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A CurtainUp Review

Instructions For Forgetting
By Amanda Cooper

Yeah, yeah, I'll tell you about the whale
--- Instructions for Forgetting
There are less than a handful of moments when Tim Etchells, the solo performer in Instructions for Forgetting, gets up from his seat. These moments, usually while the audience is engaged by a video, are a case of a leg stretch for Etchells, or perhaps a moment to talk to the on-stage technician.

Part storytelling, part videotelling, this performance piece is framed by Etchells' process of asking friends to send him stories and and videotapes. His requirement was for the stories to be true but without any limit as to topics. request was for things that are true For the videoss, the way he put it: t "Don't make me anything special - send what you have. . .I'm sure that whatever you choose is bound to be right."

Each performance begins and ends with Etchell explaining his project. From his table and chair, set amid three televisions, he very purposefully reads into his positioned microphone. The variety of stories and video images that follow give us snapshots of lives that end up creating a synthesis of society. Emotions resonate, even repeat.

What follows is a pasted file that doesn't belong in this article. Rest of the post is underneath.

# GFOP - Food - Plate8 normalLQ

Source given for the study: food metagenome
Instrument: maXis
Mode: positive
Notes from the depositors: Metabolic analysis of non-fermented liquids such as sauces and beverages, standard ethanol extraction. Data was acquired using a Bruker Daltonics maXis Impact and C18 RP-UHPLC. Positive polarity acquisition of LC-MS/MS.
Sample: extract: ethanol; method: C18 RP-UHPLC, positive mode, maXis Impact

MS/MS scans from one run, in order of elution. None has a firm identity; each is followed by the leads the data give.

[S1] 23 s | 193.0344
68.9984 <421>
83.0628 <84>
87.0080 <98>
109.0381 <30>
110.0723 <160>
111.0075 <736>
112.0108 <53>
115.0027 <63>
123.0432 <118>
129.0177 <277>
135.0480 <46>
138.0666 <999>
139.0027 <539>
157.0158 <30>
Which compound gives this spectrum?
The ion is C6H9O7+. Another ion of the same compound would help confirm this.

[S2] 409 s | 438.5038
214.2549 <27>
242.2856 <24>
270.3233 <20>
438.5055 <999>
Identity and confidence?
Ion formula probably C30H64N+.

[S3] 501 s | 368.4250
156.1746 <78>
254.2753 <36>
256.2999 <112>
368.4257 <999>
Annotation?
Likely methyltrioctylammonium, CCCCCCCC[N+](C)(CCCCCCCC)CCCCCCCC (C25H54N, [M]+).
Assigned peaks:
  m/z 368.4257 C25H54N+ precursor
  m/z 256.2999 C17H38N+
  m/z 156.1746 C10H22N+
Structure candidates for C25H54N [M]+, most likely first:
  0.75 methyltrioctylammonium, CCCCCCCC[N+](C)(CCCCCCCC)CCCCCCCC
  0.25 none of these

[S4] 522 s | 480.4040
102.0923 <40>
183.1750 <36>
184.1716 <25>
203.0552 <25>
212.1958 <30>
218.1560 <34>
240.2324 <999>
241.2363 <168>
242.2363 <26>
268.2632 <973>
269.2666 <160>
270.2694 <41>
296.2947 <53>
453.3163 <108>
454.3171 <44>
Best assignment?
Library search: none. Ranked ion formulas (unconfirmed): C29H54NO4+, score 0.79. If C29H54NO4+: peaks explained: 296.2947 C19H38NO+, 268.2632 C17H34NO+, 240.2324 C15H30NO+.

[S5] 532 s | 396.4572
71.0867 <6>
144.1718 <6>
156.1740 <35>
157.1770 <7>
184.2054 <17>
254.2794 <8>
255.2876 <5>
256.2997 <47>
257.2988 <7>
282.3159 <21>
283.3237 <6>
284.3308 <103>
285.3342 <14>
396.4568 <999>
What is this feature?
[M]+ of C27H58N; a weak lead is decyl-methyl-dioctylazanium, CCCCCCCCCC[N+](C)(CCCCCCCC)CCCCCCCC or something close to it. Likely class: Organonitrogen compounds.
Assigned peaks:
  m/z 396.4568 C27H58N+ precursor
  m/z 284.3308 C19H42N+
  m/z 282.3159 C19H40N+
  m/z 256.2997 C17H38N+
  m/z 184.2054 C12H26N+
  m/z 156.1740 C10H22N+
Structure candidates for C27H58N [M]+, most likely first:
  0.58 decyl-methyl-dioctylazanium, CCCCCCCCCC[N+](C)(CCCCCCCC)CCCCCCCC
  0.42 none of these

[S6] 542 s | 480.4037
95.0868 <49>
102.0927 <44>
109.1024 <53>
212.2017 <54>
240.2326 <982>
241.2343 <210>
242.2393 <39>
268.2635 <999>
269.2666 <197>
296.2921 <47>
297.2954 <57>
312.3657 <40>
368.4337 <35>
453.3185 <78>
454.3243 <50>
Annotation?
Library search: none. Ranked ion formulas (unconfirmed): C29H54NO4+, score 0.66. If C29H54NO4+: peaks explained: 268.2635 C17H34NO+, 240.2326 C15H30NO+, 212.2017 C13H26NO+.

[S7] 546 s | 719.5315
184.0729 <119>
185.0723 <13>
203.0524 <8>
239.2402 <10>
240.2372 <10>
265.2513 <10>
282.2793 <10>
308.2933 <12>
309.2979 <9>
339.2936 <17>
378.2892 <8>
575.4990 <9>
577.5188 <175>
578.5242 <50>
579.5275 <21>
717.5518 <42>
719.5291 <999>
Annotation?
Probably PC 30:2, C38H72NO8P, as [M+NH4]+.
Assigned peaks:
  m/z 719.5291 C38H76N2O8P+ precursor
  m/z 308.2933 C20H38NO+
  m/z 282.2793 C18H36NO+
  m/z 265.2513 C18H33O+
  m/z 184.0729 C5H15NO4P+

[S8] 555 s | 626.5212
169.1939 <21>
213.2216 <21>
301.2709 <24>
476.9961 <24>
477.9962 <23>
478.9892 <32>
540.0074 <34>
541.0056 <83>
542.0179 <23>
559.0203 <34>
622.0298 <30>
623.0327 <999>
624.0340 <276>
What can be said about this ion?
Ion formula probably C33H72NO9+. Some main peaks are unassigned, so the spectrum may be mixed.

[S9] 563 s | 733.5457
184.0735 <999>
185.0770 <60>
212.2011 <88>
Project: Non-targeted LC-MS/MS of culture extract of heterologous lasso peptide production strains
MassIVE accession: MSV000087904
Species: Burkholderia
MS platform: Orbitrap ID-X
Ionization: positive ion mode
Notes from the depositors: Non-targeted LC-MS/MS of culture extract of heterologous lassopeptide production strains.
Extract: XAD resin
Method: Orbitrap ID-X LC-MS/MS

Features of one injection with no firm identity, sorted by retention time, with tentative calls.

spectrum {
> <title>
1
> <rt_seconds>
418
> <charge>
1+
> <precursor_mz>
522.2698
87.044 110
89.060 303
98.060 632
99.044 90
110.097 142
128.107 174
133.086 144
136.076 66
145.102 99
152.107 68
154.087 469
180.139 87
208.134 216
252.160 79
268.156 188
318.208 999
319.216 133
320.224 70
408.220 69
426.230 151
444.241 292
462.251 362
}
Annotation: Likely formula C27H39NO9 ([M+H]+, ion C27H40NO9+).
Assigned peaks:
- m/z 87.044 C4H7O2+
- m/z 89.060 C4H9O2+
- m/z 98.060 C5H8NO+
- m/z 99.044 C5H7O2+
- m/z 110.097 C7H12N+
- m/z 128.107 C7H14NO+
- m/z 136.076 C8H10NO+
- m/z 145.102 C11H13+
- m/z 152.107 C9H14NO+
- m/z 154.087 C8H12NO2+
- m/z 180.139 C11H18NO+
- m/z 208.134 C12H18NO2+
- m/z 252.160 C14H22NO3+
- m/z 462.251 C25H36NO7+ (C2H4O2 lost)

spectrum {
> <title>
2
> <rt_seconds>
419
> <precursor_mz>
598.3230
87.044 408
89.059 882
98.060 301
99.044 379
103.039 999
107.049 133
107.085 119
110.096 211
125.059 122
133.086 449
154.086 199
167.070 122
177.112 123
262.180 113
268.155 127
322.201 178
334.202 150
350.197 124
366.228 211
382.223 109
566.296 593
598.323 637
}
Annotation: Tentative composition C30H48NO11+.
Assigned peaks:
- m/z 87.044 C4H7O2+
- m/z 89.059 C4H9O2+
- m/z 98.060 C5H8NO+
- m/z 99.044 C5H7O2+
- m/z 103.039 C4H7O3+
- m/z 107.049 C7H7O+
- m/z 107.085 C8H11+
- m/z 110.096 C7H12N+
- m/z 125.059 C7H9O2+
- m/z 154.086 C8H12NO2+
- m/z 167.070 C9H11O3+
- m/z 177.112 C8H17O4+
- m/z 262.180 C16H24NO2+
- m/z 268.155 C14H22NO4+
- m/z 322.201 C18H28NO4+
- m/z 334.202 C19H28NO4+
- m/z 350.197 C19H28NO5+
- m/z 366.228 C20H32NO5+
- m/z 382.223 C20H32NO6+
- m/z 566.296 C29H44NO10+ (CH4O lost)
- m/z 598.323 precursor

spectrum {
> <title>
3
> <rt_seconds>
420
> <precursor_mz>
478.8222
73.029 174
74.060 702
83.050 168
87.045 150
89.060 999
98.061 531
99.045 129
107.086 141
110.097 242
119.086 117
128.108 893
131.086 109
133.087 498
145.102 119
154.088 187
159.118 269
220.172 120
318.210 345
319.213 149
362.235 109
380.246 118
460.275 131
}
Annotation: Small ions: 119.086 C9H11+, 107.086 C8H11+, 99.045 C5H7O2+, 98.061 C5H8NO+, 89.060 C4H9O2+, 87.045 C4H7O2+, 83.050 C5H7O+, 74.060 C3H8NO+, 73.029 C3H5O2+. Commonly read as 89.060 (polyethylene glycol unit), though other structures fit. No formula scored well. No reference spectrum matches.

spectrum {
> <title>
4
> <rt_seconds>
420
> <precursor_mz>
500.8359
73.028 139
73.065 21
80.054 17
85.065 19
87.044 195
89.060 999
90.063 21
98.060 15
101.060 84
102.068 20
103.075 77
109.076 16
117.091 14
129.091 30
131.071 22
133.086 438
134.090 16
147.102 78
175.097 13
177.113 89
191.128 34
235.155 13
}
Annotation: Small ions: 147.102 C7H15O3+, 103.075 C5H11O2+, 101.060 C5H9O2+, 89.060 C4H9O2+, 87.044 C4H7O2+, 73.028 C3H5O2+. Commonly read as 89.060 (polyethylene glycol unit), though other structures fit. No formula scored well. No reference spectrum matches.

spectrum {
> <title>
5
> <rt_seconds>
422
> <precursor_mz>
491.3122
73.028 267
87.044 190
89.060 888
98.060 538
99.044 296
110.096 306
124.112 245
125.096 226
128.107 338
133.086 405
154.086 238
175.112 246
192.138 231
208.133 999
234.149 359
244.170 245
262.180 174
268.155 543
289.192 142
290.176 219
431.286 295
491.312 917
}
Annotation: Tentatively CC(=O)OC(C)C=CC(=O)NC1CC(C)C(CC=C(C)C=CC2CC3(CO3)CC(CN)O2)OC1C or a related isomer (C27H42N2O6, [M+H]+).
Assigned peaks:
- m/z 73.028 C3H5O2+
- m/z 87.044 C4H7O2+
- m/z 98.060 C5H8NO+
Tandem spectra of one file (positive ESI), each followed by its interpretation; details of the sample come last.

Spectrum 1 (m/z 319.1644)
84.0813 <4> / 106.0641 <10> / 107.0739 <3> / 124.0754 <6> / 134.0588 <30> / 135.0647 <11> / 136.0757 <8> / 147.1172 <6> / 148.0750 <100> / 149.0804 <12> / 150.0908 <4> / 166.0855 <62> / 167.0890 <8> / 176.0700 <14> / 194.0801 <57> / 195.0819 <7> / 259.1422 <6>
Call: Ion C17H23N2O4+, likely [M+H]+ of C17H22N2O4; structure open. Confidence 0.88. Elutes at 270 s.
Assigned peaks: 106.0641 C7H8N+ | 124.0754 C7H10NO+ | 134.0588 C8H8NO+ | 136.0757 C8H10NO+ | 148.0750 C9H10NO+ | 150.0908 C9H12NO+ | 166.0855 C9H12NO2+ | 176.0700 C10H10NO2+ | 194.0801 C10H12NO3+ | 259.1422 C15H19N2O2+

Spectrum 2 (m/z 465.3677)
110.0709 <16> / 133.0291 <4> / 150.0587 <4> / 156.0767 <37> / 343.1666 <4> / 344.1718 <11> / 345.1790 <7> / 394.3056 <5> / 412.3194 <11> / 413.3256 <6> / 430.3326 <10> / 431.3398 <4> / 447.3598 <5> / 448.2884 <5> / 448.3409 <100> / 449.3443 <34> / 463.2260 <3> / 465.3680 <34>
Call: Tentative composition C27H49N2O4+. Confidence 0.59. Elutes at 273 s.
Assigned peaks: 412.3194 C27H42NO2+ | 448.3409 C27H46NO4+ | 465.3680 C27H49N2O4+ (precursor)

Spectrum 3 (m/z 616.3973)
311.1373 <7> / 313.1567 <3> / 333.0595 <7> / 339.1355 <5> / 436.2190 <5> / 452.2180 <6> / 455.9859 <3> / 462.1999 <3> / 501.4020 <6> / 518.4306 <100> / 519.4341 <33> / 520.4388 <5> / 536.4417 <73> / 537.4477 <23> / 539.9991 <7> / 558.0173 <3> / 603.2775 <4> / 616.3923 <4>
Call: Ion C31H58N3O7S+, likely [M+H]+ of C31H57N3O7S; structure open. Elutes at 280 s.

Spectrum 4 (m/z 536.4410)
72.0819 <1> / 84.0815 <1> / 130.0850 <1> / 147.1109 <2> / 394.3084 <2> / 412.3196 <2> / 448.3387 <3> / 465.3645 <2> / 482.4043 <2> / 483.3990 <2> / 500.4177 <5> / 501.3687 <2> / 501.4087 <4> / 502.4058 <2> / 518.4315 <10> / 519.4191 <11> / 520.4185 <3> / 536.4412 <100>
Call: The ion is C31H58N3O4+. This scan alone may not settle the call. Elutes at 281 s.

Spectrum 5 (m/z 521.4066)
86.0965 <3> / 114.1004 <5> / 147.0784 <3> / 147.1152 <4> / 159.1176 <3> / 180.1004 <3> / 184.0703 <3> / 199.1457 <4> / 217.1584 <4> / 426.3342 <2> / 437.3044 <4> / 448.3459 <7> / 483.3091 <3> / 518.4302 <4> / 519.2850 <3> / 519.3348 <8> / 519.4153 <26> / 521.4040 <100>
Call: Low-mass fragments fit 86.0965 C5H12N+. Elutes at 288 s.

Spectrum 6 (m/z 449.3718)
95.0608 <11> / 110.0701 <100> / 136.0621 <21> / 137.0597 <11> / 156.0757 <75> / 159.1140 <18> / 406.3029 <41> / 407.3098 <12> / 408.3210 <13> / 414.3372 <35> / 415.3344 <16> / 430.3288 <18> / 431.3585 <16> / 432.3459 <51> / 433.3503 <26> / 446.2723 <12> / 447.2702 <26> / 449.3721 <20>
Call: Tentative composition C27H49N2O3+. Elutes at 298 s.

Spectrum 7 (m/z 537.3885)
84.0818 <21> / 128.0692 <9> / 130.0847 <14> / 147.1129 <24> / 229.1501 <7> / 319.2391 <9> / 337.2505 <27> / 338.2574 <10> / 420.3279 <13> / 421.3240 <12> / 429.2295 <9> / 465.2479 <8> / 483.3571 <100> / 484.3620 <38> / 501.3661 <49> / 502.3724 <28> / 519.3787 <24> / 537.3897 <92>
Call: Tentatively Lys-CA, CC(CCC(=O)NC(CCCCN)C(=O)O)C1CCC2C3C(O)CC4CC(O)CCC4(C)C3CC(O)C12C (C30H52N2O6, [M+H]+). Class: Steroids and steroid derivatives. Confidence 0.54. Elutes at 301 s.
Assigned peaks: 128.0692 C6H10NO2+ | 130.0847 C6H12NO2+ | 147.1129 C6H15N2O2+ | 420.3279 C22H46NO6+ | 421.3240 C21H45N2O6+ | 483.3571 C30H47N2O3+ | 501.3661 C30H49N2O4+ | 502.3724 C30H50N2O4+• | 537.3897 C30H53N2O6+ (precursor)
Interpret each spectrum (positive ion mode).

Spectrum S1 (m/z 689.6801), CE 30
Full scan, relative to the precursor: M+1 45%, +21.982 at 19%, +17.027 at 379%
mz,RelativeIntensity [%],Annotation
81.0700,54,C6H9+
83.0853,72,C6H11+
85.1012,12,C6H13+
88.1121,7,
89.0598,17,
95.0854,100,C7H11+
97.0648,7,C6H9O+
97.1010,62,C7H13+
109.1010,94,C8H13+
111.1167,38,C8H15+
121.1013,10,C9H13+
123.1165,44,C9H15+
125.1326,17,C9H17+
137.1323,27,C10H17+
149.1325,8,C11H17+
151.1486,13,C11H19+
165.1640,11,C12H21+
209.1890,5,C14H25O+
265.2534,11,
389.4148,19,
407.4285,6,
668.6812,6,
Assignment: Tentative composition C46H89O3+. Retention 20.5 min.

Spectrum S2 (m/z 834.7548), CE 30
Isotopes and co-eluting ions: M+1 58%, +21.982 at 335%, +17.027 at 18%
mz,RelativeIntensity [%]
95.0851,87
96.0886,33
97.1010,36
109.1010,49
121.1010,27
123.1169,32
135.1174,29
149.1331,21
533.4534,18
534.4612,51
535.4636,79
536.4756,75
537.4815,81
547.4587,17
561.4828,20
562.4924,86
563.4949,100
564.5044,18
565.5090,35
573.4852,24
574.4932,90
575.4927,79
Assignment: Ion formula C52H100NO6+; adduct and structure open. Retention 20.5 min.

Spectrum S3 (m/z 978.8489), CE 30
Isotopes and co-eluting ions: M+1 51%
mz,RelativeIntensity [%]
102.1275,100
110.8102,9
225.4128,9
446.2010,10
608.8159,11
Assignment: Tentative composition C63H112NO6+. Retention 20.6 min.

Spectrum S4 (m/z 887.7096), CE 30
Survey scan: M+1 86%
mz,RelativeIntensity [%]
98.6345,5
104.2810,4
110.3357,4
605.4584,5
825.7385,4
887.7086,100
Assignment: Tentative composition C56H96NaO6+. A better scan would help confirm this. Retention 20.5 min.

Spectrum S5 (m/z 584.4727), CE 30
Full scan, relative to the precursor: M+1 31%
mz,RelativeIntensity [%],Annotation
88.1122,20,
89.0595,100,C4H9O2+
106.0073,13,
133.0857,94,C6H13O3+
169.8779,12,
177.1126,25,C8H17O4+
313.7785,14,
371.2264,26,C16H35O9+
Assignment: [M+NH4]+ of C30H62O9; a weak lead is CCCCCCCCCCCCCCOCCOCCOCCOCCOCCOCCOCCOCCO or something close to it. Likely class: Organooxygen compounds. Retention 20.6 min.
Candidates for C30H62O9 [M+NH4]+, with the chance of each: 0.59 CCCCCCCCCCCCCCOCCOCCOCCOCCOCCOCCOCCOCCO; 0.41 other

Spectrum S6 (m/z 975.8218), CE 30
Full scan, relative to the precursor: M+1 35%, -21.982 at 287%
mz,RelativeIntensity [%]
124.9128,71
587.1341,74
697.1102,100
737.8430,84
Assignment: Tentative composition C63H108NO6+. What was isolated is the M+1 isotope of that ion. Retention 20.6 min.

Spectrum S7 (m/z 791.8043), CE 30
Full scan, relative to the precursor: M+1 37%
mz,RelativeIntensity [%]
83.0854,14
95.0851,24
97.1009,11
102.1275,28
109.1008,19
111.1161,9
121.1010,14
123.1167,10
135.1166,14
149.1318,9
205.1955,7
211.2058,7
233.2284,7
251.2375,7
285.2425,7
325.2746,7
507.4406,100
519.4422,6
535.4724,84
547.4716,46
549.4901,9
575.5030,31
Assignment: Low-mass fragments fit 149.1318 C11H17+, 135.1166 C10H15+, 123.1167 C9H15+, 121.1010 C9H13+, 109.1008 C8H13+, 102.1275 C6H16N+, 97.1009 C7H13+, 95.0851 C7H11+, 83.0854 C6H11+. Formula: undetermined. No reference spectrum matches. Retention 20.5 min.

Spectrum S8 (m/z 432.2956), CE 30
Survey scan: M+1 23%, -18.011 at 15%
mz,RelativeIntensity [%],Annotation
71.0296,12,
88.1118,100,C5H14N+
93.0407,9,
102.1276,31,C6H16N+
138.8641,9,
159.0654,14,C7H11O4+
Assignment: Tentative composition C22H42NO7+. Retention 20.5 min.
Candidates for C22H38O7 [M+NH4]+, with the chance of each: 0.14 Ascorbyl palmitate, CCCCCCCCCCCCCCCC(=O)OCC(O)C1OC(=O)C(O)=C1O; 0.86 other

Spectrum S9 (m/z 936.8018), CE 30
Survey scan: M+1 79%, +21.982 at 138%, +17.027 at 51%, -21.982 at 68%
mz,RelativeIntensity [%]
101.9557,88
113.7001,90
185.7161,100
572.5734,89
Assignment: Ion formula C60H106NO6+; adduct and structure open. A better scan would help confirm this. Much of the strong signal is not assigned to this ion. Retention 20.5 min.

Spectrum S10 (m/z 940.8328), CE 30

Though the stories change, all have an element of desperation. Even though there are authors who have asked to remain anonymous, they are obviously still compelled to participate in this story telling process.

The presentation is set up so that there are times when a video may play in loop on all the screens while Etchells narrates; at other times there's only Etchell's voice or only a video. Occasionally, Etchells talks over unrelated, multiple videos, either in fast forward or slow motion. He is un-phased, though often amused by his digital surroundings, especially if they are making their second or third appearance.

What's uncanny about all this is how a video report on an attempt to discard a dead whale with half a ton of TNT can seem connected to the various medical experiments someone has participated in for money. But there is no dialogue for us to get stuck inside, and no obtuse characters or confusing moments of physicality either. Only clear air that allows our minds to take the content and run.

The show works because its simplicity shows us the never-ending complexity of everything. Granted, this type of audience freedom for over an hour and a half without an intermission does make for some attention deficit moments, but hey, why not go with it. Find Etchells after the show and tell him a story of your own.
Instructions for Forgetting
Written and Performed by Tim Etchells
Created in Collaboration with Richard Lowdon (Design) and Hugo Glendinning (Video)
On Stage Technician: Vlatka Horvat
Lighting Design: Richard Lowdon
Running Time One Hour, Forty minutes with no intermission
Presented by PS 122 at Theatre for the New City, 155 First Avenue (9th/10th Streets) or 212-477-5288
Thurs-Sun January 8-11, Wed-Thurs Jan 14-15, and Wed-Sun Jan 21-25 at 7:30PM
Tickets are $20
Reviewed by Amanda Cooper based on January 8, 2004 performance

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